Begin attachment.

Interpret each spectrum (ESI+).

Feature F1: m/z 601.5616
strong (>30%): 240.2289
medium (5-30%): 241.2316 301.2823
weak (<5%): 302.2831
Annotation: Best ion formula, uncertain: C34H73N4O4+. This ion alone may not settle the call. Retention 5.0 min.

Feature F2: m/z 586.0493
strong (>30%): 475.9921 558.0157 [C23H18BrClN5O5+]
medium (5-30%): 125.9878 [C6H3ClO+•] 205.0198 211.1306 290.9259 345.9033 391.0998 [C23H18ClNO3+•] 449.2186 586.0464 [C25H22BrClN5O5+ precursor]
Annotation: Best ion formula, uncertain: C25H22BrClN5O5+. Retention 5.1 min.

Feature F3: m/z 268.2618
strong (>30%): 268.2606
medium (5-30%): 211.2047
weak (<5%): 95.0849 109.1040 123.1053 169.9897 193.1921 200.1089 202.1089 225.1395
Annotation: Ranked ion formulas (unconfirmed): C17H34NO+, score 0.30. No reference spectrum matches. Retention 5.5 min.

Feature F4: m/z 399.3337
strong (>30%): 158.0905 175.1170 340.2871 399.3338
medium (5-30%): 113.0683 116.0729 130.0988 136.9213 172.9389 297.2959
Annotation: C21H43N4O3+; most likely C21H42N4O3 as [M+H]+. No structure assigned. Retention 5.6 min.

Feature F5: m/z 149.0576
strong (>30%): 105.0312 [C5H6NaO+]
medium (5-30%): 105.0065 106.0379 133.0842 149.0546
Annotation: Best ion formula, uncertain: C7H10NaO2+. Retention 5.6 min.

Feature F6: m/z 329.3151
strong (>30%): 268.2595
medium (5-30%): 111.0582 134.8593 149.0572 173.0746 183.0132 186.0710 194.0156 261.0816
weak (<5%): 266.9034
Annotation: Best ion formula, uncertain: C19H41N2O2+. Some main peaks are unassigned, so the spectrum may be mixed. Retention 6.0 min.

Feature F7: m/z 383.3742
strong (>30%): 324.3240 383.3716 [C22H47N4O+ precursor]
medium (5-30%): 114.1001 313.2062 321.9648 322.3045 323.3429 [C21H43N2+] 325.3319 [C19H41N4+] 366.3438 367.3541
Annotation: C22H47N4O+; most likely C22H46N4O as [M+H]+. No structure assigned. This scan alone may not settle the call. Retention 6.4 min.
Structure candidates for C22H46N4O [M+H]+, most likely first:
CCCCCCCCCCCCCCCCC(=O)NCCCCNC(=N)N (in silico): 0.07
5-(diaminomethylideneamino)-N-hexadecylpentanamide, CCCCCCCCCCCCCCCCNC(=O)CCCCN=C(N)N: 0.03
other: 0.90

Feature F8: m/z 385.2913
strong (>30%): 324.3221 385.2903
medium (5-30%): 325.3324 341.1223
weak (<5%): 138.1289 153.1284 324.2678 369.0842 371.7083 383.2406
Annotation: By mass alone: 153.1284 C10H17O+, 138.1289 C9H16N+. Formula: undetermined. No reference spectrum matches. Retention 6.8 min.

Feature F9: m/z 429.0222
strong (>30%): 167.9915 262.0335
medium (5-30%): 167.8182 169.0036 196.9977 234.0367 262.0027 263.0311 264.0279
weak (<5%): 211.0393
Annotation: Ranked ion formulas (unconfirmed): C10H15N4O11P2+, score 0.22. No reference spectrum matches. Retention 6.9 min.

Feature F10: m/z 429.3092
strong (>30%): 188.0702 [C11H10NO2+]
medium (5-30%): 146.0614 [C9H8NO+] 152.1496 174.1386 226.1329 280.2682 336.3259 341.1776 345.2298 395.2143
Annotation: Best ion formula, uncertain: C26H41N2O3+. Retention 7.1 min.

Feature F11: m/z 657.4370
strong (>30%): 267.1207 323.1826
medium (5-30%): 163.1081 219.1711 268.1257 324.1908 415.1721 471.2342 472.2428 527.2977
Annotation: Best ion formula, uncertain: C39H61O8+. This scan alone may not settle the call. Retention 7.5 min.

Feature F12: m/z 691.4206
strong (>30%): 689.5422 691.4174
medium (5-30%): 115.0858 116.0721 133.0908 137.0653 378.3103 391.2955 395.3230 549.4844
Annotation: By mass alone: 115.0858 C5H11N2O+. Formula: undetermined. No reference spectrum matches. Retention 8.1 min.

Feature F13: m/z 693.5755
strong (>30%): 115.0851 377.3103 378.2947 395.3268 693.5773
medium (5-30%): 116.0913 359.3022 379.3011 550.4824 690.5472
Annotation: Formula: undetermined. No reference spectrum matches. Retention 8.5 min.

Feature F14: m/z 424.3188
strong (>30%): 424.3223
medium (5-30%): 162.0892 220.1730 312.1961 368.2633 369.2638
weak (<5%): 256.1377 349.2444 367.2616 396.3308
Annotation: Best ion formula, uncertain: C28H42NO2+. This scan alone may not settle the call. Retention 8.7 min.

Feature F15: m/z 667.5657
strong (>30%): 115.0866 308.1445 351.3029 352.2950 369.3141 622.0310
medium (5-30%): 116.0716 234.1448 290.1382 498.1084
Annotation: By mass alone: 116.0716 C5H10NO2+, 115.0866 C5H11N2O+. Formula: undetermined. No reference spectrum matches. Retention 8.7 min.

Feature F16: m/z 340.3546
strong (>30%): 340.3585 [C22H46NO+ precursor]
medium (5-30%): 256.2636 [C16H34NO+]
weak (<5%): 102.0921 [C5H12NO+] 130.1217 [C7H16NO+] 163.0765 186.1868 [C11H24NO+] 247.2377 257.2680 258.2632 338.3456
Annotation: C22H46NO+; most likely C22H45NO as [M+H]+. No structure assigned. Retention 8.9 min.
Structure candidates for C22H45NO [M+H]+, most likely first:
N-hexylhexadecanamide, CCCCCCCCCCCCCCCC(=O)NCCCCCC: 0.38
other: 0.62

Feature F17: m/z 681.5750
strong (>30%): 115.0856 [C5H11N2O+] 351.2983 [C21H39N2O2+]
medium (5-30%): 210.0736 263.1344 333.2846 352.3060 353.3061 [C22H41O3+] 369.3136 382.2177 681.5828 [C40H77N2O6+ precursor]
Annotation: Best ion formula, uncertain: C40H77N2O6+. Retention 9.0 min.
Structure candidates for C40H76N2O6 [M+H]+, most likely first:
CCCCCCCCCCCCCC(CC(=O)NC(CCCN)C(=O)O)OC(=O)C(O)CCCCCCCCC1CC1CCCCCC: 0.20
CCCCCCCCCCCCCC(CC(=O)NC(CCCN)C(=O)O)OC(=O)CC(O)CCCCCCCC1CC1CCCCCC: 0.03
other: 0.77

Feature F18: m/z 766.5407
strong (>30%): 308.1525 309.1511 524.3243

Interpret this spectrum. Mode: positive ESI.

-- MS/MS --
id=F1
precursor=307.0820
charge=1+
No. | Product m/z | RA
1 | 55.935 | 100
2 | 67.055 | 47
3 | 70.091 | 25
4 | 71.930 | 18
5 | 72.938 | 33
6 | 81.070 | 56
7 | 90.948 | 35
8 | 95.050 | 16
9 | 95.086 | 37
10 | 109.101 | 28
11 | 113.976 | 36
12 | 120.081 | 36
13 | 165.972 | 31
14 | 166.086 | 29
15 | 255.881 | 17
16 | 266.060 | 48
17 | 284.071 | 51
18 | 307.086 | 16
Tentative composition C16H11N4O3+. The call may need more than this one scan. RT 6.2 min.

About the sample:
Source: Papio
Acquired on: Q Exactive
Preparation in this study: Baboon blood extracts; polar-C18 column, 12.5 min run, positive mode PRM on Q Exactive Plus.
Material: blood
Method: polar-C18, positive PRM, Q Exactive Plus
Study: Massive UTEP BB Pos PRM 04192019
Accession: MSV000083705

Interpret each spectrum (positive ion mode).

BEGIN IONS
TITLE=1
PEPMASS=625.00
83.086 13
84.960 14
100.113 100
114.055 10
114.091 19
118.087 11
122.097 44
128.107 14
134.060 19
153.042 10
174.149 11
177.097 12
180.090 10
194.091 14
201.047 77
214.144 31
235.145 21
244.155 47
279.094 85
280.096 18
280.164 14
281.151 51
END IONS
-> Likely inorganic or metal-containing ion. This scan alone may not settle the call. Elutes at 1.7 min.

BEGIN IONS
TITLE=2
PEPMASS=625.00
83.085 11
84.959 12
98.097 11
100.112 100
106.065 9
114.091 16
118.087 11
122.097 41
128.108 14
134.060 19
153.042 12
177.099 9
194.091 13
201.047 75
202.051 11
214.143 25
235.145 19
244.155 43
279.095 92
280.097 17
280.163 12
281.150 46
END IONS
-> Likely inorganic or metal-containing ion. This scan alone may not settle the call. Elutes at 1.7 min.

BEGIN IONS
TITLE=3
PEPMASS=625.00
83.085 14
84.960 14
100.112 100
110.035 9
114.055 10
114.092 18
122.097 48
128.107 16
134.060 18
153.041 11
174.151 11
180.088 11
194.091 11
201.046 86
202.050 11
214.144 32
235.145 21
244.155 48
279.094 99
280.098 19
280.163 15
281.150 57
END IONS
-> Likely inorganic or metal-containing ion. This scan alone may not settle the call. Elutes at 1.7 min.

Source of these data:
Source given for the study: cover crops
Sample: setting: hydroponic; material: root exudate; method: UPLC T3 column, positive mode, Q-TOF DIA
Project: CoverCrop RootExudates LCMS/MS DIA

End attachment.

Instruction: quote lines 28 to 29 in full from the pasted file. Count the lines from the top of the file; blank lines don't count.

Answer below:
Annotation: Best ion formula, uncertain: C19H41N2O2+. Some main peaks are unassigned, so the spectrum may be mixed. Retention 6.0 min.

Feature F7: m/z 383.3742